She thrice essay'd to speak; her accents hung,
And falt'ring dy'd unfinish'd on her tongue,
Or vanish'd into fighs : with long delay
Her voice return’d and found the wonted way.

Tell me, my Lord, she said, what fault unknown
Thy once belov’d Alcyonè has done ?
Whither, ah, whither, is thy kindness gone !
Can Ceyx then sustain to leave his wife,
And unconcern'd forsake the sweets of life?
What can thy mind to this long journey move ?
Or need'st thou absence to renew thy love?




Yet if thou go'st by land, tho' grief possess
My soul ev’n then, my fears will be the less.
But ah! be warn'd to thun the watry way,
The face is frightful of the stormy sea :
For late I saw a-drift disjointed planks,
And empty tombs erected on the banks.
Nor let false hopes to trust betray thy mind,


fire in caves constrains the wind,
Can with a breath their clam'rous rage appeare,
They fear his whistle, and forsake the seas :
Not fo; for once indulg'd, they sweep the main ;
Deaf to the call, or hearing, hear in vain ;
But bent on mischief bear the waves before,
And not content with seas, insult the shore,
When ocean, air, and earth at once engage,
And rooted forests fly before their rage :
At once the clashing clouds to battle move,
And lightnings run across the fields above :

know them well, and mark'd their rude comport,
yet a child within


father's court :
In times of tempests they command alone,
Ard he but fits precarious on the throne :
The more I know, the more my fears

And fears are oft prophetic of th’evěnt.
But if not fears, or reasons will prevail,
If fate has fix'd thee obstinate to fail,
Go not without thy wife, but let me bear
My part of danger with an equal share
And present, what I suffer only fear :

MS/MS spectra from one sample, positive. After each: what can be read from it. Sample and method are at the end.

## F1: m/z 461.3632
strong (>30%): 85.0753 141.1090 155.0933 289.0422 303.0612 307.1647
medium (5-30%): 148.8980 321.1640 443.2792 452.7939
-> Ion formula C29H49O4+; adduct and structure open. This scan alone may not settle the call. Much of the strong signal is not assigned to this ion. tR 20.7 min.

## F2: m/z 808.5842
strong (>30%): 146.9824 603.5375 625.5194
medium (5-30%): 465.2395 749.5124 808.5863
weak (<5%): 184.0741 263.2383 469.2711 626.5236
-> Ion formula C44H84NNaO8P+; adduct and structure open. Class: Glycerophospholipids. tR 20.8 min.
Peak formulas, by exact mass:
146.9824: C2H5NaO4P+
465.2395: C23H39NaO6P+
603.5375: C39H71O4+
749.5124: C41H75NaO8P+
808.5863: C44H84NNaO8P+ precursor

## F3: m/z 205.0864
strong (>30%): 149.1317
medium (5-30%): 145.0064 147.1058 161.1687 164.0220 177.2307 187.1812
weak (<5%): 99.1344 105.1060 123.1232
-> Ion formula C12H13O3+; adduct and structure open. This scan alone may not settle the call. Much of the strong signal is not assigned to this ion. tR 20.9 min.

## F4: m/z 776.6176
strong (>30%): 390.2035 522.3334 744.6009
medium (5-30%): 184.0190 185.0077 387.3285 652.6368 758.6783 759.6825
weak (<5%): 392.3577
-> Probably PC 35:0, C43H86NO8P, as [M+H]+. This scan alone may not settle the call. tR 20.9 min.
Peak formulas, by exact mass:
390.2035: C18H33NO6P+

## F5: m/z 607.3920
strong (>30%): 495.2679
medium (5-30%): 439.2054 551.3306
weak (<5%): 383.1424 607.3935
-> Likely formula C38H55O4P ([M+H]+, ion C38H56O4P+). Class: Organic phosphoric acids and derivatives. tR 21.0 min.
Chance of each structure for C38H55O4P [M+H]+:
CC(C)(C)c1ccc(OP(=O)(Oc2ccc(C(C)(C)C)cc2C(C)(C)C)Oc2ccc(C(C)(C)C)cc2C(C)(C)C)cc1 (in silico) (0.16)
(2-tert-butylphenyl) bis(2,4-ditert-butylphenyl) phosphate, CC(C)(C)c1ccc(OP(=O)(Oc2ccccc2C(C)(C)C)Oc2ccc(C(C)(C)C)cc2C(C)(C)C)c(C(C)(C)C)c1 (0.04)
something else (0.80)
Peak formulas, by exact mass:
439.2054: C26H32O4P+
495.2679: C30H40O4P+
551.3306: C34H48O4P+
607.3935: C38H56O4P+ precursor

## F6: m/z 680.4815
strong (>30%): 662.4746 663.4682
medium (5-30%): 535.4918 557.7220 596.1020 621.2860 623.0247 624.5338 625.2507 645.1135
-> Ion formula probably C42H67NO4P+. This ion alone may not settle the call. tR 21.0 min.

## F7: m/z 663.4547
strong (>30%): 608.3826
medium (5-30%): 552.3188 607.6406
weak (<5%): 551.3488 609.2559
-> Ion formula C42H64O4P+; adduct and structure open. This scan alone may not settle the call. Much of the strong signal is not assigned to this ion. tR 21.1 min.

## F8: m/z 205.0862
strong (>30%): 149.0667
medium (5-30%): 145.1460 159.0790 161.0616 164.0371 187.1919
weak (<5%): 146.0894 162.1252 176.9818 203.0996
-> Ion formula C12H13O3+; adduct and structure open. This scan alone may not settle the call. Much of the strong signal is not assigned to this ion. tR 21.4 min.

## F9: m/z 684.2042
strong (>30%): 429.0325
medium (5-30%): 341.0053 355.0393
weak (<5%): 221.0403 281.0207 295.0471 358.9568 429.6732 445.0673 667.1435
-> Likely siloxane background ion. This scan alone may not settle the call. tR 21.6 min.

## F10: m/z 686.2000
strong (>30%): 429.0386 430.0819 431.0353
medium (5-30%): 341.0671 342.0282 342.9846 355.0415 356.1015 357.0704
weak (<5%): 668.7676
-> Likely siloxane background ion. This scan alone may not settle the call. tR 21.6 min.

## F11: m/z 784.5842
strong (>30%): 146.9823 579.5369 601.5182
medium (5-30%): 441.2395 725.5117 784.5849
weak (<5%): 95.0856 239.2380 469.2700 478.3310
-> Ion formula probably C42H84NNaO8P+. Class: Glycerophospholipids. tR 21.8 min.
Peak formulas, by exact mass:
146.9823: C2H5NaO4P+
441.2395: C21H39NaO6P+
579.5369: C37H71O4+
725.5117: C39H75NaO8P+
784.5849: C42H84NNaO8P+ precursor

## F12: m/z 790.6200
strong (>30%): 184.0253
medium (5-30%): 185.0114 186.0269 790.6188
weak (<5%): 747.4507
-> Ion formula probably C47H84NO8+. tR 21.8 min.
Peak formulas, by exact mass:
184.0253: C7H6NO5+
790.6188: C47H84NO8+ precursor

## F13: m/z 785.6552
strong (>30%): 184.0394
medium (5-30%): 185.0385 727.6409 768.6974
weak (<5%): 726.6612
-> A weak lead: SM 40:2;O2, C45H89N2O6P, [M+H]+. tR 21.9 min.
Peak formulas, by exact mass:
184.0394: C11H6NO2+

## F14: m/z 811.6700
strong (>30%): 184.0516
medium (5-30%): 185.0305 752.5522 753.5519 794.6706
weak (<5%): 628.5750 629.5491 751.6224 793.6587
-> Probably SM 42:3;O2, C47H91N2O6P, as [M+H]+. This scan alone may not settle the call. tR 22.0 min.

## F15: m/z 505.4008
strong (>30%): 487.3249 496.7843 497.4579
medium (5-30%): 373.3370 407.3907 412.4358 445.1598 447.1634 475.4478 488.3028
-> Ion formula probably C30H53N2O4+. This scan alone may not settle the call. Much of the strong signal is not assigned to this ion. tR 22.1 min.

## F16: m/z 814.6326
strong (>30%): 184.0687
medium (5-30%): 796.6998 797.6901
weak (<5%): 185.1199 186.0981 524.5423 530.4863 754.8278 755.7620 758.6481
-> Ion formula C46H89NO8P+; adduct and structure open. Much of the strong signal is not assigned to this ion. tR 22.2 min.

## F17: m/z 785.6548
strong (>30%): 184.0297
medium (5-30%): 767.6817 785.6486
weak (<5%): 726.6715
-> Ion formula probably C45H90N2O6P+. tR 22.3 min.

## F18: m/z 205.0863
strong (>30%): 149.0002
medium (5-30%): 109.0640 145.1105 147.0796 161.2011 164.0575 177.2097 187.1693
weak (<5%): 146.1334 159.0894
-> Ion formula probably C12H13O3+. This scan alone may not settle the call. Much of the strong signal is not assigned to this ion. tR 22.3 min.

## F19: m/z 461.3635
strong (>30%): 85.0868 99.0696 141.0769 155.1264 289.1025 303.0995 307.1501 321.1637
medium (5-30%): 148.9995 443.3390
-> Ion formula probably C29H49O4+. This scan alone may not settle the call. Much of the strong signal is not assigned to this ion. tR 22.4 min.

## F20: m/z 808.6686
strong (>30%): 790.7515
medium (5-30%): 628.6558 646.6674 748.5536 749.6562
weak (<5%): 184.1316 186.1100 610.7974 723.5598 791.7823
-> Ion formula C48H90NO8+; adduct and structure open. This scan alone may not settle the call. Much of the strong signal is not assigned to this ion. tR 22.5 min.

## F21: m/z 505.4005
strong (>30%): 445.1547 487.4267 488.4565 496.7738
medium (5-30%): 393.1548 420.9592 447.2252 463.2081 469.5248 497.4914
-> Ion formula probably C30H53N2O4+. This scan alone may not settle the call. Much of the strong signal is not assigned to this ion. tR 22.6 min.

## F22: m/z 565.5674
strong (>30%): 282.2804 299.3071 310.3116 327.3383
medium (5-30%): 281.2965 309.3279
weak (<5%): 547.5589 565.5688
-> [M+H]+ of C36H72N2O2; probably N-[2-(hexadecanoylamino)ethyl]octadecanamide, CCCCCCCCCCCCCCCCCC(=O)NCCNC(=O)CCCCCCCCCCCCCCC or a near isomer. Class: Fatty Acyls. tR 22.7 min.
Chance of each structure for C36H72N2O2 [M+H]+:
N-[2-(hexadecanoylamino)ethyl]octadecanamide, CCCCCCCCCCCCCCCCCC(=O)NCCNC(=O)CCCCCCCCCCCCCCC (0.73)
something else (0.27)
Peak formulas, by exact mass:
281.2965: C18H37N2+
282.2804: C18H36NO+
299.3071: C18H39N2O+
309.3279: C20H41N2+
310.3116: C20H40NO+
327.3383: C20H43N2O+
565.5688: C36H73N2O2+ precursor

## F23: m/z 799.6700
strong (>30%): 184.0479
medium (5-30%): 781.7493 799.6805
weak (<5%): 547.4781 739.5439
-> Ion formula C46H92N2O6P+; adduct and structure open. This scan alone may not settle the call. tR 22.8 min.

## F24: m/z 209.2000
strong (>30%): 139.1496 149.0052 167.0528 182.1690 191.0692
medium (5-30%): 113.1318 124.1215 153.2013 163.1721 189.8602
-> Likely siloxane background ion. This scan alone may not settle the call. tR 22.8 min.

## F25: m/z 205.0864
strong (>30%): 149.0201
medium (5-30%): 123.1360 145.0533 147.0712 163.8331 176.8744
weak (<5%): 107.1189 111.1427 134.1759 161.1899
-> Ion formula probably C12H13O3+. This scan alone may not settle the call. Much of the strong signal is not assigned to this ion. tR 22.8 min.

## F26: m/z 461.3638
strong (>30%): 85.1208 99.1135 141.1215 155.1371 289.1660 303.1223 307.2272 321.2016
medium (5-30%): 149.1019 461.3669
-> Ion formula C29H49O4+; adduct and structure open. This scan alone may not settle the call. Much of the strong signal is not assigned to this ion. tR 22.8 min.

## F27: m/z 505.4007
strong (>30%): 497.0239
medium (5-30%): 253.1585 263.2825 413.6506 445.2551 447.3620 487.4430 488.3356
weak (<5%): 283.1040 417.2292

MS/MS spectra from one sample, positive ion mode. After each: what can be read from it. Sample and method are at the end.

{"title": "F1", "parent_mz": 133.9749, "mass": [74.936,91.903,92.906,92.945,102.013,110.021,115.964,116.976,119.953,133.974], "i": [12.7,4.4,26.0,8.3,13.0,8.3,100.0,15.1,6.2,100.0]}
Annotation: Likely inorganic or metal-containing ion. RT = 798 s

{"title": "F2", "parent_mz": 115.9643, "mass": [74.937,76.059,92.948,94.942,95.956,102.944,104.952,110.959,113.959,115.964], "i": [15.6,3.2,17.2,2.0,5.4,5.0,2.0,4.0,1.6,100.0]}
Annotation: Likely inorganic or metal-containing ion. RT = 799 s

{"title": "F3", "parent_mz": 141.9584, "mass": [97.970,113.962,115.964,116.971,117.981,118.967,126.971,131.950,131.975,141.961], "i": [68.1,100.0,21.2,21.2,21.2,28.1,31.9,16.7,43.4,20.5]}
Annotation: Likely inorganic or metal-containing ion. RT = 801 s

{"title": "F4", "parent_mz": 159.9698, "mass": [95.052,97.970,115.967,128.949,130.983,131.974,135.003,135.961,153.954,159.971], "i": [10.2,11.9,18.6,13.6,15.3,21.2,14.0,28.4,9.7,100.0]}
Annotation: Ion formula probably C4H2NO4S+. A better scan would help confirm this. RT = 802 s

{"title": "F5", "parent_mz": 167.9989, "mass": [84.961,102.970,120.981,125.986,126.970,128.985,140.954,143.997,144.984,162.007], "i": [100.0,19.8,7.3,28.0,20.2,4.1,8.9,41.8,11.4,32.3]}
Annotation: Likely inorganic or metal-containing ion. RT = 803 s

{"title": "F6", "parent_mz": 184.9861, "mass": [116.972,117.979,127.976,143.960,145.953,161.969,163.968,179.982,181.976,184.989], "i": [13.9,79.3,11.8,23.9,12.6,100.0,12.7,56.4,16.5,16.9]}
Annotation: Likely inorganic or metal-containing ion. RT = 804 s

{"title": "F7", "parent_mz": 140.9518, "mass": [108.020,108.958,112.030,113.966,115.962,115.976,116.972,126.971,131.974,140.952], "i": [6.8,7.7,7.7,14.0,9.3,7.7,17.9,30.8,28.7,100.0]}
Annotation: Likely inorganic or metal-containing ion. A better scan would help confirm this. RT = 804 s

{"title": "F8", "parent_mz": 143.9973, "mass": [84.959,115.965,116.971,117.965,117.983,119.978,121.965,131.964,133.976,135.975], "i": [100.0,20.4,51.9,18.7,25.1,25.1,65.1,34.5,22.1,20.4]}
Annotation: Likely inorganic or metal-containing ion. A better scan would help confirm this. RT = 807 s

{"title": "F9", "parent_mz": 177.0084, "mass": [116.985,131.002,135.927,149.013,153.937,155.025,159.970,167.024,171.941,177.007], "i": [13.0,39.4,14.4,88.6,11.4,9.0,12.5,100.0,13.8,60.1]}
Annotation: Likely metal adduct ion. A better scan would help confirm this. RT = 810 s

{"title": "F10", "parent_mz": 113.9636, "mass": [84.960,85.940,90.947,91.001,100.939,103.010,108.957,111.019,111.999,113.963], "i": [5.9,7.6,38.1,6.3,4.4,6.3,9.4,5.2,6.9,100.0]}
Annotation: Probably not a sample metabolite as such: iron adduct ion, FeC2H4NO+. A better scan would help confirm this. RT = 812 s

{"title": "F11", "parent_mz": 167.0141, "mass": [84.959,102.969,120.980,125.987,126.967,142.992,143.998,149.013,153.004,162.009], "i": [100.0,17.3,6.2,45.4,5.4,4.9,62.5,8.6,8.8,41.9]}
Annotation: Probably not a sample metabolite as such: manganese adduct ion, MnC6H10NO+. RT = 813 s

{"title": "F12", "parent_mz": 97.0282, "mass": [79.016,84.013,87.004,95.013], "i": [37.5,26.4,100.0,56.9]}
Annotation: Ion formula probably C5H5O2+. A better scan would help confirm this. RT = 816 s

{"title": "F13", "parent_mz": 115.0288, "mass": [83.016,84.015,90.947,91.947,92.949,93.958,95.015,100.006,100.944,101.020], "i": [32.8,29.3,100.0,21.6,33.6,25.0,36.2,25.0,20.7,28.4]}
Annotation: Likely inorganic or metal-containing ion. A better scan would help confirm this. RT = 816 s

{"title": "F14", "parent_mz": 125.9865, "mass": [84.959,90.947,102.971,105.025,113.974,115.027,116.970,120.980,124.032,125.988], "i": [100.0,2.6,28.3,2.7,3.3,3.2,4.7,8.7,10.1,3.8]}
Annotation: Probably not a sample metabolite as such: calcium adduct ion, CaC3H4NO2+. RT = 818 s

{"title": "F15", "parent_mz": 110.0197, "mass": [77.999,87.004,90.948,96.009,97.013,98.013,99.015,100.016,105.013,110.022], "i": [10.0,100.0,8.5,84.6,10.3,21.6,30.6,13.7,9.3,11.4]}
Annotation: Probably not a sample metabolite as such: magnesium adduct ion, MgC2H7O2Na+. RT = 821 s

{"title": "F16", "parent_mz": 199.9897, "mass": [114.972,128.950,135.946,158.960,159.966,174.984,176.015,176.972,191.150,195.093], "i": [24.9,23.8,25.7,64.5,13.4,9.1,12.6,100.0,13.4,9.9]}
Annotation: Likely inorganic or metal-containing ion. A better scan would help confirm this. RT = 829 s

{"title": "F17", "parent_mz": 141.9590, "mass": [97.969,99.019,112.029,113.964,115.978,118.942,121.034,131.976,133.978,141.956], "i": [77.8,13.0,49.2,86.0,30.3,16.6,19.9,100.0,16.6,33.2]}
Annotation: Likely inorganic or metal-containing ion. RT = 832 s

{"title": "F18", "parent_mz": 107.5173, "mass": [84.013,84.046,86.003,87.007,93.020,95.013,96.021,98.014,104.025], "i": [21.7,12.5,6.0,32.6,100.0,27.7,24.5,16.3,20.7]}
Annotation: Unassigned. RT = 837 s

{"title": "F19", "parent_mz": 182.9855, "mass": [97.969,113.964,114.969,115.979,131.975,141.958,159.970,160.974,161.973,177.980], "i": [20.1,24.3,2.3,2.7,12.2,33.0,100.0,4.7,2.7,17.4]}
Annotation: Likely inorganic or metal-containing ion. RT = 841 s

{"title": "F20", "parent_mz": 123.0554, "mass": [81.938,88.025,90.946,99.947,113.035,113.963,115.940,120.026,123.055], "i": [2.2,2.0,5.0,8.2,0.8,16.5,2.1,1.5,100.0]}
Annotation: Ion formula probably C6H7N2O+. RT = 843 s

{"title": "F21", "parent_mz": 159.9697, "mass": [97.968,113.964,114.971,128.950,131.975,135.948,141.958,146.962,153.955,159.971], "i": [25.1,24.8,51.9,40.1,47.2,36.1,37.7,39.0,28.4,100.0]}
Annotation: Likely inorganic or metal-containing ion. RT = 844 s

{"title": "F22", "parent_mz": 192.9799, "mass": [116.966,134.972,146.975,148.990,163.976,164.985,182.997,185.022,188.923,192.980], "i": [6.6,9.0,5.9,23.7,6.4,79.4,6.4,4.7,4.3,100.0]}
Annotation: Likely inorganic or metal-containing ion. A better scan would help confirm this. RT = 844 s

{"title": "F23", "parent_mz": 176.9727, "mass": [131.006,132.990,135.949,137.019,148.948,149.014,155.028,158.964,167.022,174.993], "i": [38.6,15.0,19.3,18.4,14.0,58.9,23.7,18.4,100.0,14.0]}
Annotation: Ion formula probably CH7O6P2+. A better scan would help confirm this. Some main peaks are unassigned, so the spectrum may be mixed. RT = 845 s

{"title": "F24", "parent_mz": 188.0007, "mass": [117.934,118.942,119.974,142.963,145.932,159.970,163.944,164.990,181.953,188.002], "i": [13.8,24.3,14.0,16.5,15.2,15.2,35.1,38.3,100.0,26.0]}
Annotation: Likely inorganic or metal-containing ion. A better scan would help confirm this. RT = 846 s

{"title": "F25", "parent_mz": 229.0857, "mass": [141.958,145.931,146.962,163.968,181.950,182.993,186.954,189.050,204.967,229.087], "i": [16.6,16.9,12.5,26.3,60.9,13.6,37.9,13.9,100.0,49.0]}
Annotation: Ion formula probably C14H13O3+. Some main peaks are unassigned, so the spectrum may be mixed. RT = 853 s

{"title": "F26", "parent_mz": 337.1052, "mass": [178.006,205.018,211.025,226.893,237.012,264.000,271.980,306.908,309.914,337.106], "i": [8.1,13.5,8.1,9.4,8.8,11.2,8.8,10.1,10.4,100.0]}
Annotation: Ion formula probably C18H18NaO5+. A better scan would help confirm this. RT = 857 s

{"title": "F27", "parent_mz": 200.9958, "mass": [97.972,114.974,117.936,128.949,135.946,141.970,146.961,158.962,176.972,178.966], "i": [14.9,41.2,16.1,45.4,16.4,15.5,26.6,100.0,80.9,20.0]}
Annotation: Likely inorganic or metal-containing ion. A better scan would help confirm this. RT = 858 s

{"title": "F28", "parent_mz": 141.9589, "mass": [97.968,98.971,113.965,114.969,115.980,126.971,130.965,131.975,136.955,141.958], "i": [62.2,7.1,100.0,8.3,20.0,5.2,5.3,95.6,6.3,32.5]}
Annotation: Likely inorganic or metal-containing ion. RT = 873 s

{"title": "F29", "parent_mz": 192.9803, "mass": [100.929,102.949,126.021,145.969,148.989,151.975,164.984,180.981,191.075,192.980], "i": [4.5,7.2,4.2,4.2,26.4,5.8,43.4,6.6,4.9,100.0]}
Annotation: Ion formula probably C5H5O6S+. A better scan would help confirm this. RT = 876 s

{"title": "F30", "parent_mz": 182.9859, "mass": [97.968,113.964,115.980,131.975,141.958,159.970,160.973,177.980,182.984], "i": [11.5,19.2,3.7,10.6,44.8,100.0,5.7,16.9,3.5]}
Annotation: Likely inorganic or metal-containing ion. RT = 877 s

H 2

Then o’er the bounding billows shall we fly;
Secure to live together, or to die.

These reasons mov'd her starlike husband's heart,
But still he held his purpose to depart:
For as he lov'd her equal to his life,
He would not to the seas expose his wife;
Nor could be wrought his voyage to refrain,
But sought by arguments to footh her pain :
Nor these avail'd; at length he lights on one,
With which so difficult a cause he won :
My love, so short an absence cease to fear,
For by my father's holy flame I swear,
Before two moons their orb with light adorn,
If heav'n allow me life, I will return.

This promise of fo short a ftay prevails;
He foon equips the ship, fupplies the fails,
And gives the word to launch; the trembling views

of death, and parting tears renews :
Last with a kiss she took a long farewel,
Sigh’d with a fad presage, and swooning fell :
While Ceyx seeks delays, the lusty crew,
Rais'd their banks, their oars in order drew
To their broad breasts, the ship with fury flew.

The queen recover'd, rears her humid eyes,
And first her husband on the poop espies,
Shaking his hand at distance on the main ;
She took the fign, and shook her hand again.
Still as the ground recedes, contracts her view
With sharpen'd fight, 'till she no longer knew